Trip Report - Uluru/Ayers Rock

Old Apr 25th, 2004, 01:05 PM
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Trip Report - Uluru/Ayers Rock


This is a continuation of my trip reports previously posted on Sydney and Port Douglas.
The whole time we were in Ayers Rock/Uluru/Kata Djuta/The Olgas, I was having a debate in my head. Part of me was thinking ?This is pretty cool, I?ve never seen anything like this before, It is interesting hearing about aboriginal culture, the legends surrounding these places, seeing ?The Outback?. The other half of me thought ?this place is an overpriced commercial monopoly that exploits this place that is so sacred to the aborigines. There?s not that much to do, and you have to spend a ton of money to do anything? In retrospect, yeah it was cool, but if I had it to do again I would have chosen to go to a cattle ranch, or to Alice Springs, or something a little more authentic/less commercial. Yes, I know it has to be more expensive to offset the price of shipping everything there and paying the employees enough so they will actually want to work in the middle of nowhere, but of course they know people are going to go there and spend so why not charge a bundle?? We paid $170 Aus/per night to stay in a room with cement block walls and two bunk beds, at the Outback Pioneer. It was crazy. Our first night we ate at the grill/BBQ at the Outback Pioneer, where you cook your own food, which made me a bit nervous and salad bar looked picked over. The second night we splurged and ate at the $55/per person buffet at the Sails inthe Desert - this food was terrific. The lunch at the Gecko?s café was more resonable and very good.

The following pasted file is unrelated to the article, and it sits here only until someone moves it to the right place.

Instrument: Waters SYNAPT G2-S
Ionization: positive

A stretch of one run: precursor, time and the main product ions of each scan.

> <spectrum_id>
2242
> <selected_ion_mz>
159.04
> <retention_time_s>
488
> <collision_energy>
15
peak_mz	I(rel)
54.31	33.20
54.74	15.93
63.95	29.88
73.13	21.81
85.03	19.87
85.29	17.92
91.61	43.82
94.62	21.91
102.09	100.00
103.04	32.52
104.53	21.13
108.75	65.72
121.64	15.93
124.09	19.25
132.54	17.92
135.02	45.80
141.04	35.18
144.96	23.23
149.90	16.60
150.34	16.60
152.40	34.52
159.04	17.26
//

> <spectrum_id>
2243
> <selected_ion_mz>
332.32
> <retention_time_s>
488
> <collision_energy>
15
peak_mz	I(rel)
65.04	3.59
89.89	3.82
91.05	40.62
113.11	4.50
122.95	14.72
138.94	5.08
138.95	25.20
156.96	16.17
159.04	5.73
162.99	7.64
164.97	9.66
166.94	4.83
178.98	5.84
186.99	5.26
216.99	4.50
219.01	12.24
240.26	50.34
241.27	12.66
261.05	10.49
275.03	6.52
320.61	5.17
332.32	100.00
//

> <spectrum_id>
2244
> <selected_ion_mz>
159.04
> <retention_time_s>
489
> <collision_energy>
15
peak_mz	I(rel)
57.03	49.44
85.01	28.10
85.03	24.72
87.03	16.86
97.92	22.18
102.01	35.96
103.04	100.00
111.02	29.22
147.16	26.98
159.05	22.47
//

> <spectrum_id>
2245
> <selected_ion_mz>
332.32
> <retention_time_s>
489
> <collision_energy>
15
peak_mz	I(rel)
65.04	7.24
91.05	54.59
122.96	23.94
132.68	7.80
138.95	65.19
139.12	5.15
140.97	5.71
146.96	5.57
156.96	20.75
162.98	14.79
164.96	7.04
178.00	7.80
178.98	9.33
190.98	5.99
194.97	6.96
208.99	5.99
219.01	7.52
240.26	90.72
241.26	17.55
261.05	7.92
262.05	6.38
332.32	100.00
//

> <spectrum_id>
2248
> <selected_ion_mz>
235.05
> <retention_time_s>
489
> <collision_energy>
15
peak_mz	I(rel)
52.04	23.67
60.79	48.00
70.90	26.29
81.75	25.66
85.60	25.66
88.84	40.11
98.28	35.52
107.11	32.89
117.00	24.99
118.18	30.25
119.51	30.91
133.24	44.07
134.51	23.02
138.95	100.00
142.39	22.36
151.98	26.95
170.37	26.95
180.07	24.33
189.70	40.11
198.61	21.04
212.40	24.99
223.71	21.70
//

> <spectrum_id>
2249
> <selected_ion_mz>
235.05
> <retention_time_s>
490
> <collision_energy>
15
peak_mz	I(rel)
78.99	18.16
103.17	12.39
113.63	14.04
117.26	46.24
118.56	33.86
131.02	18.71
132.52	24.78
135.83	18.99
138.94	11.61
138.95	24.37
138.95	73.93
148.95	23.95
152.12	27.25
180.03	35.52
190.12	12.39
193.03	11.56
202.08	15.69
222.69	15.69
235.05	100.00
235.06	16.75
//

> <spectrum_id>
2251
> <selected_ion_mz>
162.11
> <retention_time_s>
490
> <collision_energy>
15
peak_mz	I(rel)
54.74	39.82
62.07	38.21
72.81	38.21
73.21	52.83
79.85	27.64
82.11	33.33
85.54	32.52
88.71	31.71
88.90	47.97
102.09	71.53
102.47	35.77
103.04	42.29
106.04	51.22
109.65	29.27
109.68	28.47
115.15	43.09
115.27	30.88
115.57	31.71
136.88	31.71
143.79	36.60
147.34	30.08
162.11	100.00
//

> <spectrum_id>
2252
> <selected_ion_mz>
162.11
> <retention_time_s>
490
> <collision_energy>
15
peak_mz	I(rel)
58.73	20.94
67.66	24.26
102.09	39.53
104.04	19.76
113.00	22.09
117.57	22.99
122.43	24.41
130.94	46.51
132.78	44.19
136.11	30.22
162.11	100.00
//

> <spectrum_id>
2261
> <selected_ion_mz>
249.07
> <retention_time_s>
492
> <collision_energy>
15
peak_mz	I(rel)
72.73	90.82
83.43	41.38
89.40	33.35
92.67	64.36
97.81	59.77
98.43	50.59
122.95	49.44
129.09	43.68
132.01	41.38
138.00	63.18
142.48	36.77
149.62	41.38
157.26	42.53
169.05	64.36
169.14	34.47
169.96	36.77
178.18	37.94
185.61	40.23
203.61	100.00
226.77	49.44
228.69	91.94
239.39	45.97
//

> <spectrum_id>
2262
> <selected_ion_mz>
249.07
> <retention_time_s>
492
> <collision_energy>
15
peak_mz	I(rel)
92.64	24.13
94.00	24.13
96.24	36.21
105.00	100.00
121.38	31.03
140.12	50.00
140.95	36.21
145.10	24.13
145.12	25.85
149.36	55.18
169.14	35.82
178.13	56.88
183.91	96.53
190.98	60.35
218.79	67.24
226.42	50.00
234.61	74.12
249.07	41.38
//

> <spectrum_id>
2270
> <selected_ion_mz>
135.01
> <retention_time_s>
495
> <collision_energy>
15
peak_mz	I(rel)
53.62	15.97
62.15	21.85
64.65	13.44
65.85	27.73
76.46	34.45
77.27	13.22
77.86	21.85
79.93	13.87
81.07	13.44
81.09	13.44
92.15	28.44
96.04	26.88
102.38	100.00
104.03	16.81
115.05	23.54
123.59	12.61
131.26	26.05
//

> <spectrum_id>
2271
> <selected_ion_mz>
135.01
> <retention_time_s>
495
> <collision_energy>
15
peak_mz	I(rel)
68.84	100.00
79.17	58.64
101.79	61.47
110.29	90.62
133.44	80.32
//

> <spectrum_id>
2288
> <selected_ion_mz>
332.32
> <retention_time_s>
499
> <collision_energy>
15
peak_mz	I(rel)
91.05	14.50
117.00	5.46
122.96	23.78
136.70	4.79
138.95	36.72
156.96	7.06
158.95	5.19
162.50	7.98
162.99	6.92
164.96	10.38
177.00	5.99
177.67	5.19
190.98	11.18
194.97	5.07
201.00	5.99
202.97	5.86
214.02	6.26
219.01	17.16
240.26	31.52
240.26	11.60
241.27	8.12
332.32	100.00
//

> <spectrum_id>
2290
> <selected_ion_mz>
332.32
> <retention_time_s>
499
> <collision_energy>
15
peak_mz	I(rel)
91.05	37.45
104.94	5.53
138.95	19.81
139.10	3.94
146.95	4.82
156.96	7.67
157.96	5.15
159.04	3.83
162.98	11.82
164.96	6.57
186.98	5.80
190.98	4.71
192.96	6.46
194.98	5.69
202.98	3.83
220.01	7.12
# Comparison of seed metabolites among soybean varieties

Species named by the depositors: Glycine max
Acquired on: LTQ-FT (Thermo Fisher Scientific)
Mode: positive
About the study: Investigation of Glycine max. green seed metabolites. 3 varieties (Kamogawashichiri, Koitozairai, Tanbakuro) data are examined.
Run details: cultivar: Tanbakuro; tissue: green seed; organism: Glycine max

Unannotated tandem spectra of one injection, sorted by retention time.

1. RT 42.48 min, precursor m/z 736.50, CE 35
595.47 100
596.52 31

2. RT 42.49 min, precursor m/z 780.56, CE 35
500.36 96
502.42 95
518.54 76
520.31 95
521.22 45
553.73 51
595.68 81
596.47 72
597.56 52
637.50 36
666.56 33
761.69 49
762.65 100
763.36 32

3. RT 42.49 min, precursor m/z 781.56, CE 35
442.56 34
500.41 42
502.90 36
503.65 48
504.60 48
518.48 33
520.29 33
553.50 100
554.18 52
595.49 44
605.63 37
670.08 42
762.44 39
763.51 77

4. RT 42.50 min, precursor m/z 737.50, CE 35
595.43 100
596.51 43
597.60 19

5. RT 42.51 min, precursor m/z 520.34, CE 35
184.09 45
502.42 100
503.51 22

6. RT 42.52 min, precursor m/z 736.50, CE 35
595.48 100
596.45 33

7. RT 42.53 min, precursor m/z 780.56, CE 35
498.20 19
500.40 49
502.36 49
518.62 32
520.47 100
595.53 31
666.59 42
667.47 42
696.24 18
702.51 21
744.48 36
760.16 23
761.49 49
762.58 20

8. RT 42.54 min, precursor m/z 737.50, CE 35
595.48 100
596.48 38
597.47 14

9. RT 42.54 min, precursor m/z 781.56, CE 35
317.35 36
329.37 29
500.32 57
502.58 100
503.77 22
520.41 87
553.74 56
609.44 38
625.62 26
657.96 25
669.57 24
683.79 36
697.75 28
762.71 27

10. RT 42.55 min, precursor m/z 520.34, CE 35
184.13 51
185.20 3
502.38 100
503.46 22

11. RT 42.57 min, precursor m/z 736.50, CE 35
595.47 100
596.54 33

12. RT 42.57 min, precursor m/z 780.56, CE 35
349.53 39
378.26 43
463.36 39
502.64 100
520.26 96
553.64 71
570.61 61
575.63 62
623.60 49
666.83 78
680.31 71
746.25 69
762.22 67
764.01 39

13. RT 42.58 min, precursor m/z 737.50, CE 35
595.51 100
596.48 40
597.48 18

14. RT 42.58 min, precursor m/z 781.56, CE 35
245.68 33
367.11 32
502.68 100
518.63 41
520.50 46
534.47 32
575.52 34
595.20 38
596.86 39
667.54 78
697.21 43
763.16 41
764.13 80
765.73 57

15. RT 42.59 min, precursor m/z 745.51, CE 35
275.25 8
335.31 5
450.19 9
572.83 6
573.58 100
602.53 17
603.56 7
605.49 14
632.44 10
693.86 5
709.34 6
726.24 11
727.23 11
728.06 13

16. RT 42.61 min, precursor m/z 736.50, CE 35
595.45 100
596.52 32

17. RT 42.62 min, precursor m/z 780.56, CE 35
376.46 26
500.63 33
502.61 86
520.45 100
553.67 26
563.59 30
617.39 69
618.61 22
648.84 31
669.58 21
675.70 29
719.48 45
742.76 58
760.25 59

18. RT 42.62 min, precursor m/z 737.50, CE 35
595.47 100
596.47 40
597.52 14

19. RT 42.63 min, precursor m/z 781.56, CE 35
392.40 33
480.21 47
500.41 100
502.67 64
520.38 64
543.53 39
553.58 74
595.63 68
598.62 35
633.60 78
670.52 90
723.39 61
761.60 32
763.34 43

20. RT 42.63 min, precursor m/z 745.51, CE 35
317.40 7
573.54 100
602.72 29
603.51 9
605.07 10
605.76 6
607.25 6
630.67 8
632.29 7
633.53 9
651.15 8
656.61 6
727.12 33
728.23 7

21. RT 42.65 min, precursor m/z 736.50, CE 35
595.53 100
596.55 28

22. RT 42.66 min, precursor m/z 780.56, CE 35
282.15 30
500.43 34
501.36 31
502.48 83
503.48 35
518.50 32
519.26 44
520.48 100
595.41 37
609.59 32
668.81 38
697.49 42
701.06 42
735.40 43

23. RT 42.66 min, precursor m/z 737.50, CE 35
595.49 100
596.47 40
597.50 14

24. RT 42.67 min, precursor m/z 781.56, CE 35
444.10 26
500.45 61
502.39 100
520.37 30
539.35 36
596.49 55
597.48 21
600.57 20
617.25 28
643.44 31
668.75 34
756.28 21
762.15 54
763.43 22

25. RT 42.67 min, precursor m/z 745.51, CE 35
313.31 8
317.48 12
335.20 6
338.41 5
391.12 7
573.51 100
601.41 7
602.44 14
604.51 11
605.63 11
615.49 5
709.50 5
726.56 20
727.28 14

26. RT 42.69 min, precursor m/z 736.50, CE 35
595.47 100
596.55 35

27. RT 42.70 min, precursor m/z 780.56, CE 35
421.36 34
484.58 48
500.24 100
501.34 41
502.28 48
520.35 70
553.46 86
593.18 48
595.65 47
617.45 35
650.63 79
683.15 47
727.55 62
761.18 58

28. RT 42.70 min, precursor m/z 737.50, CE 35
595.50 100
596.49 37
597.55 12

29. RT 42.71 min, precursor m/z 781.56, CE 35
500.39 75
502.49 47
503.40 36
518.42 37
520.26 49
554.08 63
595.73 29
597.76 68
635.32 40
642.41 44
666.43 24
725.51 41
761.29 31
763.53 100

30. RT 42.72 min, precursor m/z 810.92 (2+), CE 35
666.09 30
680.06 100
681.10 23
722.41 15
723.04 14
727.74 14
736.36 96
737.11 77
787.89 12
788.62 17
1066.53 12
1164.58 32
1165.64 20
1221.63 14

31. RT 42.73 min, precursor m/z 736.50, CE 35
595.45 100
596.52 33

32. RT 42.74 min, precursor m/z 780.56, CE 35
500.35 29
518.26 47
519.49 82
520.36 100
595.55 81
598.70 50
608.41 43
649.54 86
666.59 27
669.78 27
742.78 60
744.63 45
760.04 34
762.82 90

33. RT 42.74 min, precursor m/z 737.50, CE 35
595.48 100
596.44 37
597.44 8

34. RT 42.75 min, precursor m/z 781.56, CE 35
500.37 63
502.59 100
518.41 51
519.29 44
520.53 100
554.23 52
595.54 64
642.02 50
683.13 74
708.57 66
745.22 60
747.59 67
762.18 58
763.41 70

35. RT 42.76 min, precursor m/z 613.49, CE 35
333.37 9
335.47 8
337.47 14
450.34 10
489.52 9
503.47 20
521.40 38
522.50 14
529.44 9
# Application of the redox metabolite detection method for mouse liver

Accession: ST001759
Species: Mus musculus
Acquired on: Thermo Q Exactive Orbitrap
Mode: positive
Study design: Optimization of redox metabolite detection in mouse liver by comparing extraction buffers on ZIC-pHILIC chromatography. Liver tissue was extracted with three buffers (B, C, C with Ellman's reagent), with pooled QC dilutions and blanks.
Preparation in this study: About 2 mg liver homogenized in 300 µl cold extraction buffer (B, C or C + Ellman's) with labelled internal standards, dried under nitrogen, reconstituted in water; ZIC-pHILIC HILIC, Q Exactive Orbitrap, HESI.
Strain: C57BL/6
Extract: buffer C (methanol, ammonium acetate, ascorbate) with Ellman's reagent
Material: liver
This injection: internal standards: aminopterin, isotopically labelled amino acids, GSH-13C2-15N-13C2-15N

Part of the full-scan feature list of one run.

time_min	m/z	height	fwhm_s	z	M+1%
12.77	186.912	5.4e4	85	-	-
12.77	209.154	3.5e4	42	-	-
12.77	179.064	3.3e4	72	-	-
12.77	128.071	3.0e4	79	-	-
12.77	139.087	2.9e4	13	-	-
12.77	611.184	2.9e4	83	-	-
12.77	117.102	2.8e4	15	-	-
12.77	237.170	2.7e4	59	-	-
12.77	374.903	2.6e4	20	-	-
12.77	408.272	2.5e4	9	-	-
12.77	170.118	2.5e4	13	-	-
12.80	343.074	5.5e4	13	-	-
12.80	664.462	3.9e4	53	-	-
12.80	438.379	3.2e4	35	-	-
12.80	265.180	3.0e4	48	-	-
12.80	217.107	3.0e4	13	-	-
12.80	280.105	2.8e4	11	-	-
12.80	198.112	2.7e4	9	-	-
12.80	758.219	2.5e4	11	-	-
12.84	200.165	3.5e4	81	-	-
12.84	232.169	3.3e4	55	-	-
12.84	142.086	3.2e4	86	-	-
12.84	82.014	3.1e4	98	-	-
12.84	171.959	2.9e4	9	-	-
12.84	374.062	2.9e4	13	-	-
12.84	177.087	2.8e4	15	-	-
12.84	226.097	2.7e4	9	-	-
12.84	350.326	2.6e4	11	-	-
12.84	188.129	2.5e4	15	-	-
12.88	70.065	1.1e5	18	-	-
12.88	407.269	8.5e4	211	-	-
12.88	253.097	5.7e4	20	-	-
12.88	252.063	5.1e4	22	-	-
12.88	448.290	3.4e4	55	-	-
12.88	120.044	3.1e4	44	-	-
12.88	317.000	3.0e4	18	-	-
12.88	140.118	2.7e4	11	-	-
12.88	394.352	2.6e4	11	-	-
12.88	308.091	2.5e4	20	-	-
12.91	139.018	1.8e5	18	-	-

We took the Kata Djuta and Dunes (formerly Olgas and dunes) tour with Discovery Ecotours which I would highly recommend. They only take small groups which is very nice. We departed at 3:30, drove about 45 minutes to a viewing platform, then another 15 to the Olgas themselves. If you go in the summer (April Included) BUY THE DORKY FLY NET. There were a ton a flies constantly swarming around our faces and we hadn?t bought the fly nets yet, as we thought they looked silly. The next day we bought them first thing and were very glad of it. Our tour guide on the trip was Lindsey, a fellow who had been a park ranger at the Uluru park for 2.5 years then had just recently become a guide for Discovery Ecotours. He was excellent, explaining to us all about he flora and fauna of the area, demonstrating the different tools that the aboriginal tribes traditionally used, and was generally very knowledgeable. The tour leads you on a hike through the valley, then we drove to a spot from which to watch the sunset. That night, we arranged with the front desk at the Outback Pioneer to get the Uluru Express (the shuttle van) to pick us up at 6am to be transported to Uluru for sunrise. This service is $40 per person round trip. So we watched the sunrise, then at 8am there is a free walk led by a park ranger, called the Mala walk which lasts 2 hours and goes over a lot of the legends and beliefs of the aboriginal people who lived in the area. We opted not to climb Uluru, as we actually cared about not offending the people who think the area is sacred, despite seeing one tourist after another scamper up. Maybe that?s another thing about the area that rubbed me the wrong way about our Ayers Rock experience, the fact that despite these huge signs in 8 languages ?Please don?t climb! It is sacred to us and very dangerous? that so many people do anyway, just to ?say they?ve done it.? After the Mala walk we walked to the aboriginal culture center (a grueling 45 minute walk with heat and flies) and were picked up at 11:30 by the shuttle. The rest of the afternoon we spent at the pool by the Desert Gardens, a lovely oasis. I?d recommend if you want to go and not spend a bundle on 2 or 3 tours, rent a car so you have some freedom. We didn?t do that and I think I wish we had, as the shuttle was $80 between the 2 of us anyway. Julie